What is more, estimation lets us make sense of a bunch of items we need to tackle during the day. It informs our tasks prioritization and brings order and transparency to the Product Backlog. 

You can, for instance, identify the highest-value items and allocate your resources there. Moreover, you are able to minimize wasted time and effort. 

It’s up to the Product Owner to lead the priority aligning process, which converges with Backlog refinement. Specific tasks revolve around understanding and gauging trade-offs.

At the same time, the Product Owner has to recognize that the team possesses the most direct insights. Its members are closest to the work and they should offer valuable feedback.

Typically, members come together during Daily Scrums and discuss everything related to progress. They can use tools such as burn-down charts to review work and dependencies. 

Furthermore, Scrum states estimates are important in the context of Sprint Planning. Namely, work varies in volume and effort it takes. Team has to develop a functioning system for translating this variance into shippable product Increments.

Not only that but goals have to be met without compromising quality and user value. This is no small feat, which is hard to imagine without effective inspection and estimation.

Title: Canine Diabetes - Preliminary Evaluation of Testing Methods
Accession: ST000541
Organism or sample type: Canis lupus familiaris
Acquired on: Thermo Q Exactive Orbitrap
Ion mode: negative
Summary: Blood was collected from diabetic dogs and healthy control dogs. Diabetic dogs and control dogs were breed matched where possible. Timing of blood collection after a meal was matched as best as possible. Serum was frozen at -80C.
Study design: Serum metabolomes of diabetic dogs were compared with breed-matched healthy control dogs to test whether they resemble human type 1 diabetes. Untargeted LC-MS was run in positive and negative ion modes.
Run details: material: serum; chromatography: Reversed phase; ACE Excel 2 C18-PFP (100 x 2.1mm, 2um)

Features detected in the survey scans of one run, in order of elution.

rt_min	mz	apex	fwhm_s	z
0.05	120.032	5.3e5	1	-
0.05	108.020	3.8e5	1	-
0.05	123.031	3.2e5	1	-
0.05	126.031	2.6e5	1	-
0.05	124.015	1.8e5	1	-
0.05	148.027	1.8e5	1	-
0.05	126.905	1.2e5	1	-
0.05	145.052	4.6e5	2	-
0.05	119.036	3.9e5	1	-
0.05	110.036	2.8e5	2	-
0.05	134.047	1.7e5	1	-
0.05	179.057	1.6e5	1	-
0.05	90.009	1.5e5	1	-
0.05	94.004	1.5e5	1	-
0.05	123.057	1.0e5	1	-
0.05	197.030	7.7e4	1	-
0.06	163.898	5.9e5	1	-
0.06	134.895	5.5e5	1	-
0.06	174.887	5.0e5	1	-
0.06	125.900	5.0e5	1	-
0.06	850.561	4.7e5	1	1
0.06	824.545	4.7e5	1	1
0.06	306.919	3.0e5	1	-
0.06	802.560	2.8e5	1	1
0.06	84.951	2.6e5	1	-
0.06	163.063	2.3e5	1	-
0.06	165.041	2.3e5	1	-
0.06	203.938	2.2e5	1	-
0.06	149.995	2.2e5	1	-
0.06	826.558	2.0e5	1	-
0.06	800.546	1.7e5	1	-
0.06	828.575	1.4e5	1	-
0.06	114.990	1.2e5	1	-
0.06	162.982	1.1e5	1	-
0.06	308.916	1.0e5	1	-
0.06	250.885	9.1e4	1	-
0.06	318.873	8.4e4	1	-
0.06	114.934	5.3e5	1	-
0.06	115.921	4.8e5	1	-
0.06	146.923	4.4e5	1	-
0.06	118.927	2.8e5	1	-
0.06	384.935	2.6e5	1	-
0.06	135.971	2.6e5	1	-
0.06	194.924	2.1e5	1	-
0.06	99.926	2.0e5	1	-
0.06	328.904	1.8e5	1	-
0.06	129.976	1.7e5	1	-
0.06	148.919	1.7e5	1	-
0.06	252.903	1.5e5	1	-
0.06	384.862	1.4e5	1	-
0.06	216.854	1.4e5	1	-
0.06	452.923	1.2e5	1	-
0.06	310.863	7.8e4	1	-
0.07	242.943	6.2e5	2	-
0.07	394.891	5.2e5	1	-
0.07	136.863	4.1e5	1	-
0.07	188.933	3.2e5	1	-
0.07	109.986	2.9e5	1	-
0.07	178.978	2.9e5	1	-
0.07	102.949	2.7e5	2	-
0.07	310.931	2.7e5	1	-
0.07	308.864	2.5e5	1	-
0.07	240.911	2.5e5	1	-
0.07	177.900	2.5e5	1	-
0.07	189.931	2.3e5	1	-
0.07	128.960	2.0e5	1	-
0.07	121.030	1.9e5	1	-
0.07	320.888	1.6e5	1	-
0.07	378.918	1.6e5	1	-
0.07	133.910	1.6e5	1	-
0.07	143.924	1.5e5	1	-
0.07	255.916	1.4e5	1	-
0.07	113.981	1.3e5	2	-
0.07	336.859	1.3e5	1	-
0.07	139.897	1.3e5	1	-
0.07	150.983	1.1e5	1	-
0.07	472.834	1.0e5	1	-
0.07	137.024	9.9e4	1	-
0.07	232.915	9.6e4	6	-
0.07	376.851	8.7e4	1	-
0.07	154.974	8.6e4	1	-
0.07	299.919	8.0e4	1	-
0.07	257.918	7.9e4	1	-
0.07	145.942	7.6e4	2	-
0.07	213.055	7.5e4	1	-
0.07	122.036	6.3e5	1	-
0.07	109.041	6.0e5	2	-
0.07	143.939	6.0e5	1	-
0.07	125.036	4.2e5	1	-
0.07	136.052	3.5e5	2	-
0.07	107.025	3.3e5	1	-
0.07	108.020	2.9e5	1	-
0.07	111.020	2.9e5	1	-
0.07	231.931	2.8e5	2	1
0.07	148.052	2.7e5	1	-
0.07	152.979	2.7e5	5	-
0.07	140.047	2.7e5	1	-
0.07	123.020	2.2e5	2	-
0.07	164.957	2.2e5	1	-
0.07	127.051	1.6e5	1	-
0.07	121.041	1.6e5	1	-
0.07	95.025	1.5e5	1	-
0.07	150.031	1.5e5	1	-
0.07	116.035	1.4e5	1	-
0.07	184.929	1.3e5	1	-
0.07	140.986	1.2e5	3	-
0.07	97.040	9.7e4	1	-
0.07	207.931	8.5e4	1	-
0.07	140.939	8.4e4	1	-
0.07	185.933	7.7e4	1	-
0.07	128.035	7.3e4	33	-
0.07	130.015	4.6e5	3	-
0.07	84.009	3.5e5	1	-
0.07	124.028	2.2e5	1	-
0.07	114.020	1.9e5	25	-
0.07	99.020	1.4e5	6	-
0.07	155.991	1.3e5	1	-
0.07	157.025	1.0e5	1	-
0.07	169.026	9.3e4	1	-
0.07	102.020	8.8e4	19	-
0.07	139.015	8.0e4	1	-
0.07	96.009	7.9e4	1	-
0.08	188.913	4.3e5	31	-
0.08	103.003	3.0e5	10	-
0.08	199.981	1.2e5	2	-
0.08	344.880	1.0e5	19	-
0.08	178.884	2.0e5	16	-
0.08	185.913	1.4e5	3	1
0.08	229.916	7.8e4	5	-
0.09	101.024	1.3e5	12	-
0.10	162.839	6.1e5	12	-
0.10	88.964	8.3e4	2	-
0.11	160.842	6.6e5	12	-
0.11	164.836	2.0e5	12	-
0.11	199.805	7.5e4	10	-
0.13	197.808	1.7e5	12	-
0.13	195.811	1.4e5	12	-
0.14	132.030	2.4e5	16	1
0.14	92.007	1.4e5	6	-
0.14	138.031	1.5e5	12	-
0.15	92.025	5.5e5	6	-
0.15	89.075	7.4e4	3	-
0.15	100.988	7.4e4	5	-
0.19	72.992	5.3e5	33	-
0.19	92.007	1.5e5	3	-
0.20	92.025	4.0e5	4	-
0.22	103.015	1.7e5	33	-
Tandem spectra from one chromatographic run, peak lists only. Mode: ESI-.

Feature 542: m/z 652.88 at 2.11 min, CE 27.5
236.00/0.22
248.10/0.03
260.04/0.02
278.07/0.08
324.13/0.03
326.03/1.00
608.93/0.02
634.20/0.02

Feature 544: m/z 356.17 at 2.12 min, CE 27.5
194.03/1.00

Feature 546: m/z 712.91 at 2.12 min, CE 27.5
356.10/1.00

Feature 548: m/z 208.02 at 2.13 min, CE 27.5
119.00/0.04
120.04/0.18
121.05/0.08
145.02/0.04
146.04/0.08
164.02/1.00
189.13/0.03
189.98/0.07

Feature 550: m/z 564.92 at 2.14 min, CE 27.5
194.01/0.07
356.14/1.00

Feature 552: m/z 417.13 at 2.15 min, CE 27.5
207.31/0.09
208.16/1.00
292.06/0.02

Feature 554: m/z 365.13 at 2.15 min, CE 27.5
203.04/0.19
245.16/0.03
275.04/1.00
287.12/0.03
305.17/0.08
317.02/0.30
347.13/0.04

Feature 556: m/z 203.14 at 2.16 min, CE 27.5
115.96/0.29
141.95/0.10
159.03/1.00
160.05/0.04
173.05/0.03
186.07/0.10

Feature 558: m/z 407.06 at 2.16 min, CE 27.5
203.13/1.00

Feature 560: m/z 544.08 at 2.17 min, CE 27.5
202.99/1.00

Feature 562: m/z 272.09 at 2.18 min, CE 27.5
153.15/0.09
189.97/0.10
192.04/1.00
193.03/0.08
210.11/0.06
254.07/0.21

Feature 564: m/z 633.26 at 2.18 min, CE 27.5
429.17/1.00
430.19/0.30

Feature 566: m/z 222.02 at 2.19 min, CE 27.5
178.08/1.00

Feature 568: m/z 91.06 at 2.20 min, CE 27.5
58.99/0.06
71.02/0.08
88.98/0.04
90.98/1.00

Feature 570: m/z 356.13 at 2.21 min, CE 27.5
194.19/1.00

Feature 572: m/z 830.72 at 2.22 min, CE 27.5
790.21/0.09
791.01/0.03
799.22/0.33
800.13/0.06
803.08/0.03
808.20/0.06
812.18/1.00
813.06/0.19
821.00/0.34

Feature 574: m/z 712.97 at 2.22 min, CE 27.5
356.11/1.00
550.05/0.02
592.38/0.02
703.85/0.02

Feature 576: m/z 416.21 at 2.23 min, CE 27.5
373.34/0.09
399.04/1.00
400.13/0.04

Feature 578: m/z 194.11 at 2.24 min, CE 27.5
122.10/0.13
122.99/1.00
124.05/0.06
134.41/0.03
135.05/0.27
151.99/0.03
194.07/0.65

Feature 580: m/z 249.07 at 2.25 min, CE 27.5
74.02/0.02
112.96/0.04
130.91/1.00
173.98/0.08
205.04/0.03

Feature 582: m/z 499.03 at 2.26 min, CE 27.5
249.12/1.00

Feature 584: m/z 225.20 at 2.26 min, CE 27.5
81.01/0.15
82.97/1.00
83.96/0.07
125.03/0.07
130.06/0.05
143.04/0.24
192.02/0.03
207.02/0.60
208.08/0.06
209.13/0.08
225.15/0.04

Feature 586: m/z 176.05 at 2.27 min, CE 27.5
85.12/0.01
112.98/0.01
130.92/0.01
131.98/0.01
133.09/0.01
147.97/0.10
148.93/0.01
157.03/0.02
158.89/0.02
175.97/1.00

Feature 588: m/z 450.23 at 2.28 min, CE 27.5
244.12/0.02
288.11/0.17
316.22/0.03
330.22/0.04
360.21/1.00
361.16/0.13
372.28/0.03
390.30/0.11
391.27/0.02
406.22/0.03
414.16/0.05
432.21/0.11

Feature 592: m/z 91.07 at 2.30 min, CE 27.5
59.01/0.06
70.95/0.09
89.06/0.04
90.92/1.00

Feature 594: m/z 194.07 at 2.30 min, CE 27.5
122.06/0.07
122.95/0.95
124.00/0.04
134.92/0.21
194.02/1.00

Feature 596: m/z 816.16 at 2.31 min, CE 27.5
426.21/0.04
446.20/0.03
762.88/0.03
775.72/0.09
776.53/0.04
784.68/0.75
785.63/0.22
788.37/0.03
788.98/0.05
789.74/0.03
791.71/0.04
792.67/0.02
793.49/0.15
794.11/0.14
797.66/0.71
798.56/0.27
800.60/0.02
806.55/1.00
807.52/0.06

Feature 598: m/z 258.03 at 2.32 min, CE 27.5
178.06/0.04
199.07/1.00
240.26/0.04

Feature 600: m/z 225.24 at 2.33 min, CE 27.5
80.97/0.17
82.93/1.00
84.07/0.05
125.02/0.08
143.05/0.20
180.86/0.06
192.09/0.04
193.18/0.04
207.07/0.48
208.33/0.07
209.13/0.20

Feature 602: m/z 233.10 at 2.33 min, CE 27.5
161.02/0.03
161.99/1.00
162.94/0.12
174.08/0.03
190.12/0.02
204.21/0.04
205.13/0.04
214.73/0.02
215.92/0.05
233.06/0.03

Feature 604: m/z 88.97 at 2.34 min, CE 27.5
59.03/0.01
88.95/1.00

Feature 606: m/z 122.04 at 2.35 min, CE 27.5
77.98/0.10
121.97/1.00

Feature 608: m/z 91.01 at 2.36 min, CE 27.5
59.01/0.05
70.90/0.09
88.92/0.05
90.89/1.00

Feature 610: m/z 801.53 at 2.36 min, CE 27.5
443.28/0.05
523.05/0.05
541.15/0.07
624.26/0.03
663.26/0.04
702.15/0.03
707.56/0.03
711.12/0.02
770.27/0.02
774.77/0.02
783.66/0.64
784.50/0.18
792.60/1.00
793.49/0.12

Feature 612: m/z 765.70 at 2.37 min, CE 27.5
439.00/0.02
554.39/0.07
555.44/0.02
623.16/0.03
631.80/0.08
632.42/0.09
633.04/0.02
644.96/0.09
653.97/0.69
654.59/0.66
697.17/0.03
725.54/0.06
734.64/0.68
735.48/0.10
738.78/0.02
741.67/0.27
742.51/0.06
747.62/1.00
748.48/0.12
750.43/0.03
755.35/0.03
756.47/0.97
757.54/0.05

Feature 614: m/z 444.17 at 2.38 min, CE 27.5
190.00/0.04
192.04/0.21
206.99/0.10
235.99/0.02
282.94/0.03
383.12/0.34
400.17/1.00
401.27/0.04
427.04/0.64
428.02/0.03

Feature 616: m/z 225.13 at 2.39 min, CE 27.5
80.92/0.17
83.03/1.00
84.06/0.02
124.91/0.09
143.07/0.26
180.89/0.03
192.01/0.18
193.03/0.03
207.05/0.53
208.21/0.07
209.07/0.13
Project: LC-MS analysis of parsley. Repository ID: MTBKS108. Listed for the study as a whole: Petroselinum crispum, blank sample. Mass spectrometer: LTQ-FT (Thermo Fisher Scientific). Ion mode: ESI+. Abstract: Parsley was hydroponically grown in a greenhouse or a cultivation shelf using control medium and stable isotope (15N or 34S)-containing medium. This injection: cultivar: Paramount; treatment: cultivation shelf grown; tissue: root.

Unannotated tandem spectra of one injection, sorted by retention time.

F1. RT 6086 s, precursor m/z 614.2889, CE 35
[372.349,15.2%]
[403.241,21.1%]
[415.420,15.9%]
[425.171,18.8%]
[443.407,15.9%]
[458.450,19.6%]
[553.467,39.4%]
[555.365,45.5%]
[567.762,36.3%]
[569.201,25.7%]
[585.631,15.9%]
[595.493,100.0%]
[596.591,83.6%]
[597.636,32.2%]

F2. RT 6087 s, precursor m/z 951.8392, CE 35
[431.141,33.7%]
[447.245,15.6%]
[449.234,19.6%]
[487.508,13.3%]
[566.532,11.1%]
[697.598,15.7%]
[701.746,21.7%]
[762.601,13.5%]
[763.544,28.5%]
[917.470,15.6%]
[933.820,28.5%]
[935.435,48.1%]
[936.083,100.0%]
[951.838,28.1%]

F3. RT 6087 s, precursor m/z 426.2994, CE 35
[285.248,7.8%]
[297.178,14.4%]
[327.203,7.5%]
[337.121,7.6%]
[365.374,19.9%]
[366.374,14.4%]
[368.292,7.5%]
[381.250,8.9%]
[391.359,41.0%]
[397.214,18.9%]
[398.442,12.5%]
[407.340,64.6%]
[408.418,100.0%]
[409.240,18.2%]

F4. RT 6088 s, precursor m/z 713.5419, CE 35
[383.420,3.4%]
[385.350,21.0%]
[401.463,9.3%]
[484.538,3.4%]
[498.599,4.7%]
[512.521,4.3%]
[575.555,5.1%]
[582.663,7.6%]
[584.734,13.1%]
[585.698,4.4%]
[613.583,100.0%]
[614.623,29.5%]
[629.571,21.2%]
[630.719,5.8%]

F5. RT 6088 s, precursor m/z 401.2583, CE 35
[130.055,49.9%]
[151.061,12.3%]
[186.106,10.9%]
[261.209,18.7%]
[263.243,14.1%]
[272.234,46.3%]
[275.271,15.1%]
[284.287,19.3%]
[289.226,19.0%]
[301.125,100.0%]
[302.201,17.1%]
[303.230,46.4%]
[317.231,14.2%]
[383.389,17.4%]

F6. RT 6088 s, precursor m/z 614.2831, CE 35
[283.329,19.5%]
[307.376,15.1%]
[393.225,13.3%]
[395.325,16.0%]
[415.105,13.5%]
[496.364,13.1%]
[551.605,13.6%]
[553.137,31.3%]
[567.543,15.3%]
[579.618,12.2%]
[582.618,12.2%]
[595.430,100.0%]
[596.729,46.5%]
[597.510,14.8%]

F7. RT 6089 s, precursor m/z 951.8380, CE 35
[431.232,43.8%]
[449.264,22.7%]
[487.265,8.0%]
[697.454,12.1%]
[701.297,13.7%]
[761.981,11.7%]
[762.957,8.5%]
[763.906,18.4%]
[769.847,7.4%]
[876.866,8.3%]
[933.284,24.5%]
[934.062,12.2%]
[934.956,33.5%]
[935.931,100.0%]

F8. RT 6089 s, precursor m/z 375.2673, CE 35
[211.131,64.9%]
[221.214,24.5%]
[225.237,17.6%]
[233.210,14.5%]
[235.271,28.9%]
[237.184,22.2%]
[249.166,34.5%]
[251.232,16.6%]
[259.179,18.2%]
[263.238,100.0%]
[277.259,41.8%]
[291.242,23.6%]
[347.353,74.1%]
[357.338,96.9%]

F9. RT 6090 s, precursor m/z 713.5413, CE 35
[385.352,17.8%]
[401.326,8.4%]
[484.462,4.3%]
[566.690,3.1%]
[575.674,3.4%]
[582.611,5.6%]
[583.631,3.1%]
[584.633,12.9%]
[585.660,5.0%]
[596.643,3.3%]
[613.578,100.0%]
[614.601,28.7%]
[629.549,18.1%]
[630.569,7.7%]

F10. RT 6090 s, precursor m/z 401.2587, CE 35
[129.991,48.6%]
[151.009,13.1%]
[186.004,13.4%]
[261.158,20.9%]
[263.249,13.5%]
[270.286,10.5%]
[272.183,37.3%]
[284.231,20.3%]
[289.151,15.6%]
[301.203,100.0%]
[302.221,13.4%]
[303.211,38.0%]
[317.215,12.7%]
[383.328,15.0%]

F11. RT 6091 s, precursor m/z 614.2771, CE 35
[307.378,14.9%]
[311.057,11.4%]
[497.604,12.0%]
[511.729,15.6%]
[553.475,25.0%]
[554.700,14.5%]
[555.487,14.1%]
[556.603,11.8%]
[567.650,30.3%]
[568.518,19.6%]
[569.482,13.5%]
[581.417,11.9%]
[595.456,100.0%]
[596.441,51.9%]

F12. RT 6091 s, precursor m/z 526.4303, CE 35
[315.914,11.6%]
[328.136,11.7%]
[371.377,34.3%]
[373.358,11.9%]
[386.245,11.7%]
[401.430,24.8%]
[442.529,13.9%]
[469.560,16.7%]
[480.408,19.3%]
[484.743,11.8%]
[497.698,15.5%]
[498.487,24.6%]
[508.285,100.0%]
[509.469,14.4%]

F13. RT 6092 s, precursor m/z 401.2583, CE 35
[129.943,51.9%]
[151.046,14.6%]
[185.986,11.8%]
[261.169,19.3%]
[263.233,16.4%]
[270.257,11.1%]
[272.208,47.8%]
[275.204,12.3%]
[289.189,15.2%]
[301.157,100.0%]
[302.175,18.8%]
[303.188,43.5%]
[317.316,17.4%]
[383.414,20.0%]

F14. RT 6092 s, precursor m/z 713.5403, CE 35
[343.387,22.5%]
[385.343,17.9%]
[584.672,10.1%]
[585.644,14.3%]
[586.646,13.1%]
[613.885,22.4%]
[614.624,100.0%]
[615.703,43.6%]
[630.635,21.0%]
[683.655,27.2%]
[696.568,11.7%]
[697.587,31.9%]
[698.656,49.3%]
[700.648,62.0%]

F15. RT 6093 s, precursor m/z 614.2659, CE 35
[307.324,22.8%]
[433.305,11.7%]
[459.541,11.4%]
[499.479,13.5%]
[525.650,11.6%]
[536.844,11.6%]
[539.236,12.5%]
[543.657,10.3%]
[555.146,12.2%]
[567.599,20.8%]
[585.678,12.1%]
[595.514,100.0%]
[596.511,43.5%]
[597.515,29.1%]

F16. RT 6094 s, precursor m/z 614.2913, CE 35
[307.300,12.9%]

There are some other use cases that call for estimation. 

Take the example of coordinating dependencies and situations when team composition change. This can happen, for instance, upon a key expert is away from the office. 

Estimation practice comes into play to restore consistency and predictability. It empowers the collective to eliminate any impediments and bottlenecks. There is much more clarity regarding the current state of the project and the future trajectory it will take. 

Cross-functional teams know what skills, tools, and competencies they have. They also become aware of where they’re lacking. It’s a win-win. 

Holding the Reigns 

Of course, estimates aren’t silver bullets for solving all Agile problems.

To yield results, they have to be rooted in facts and figures— empirical evidence from previous Sprints. This pool of knowledge enables you to properly set expectations and revamp plans on the go.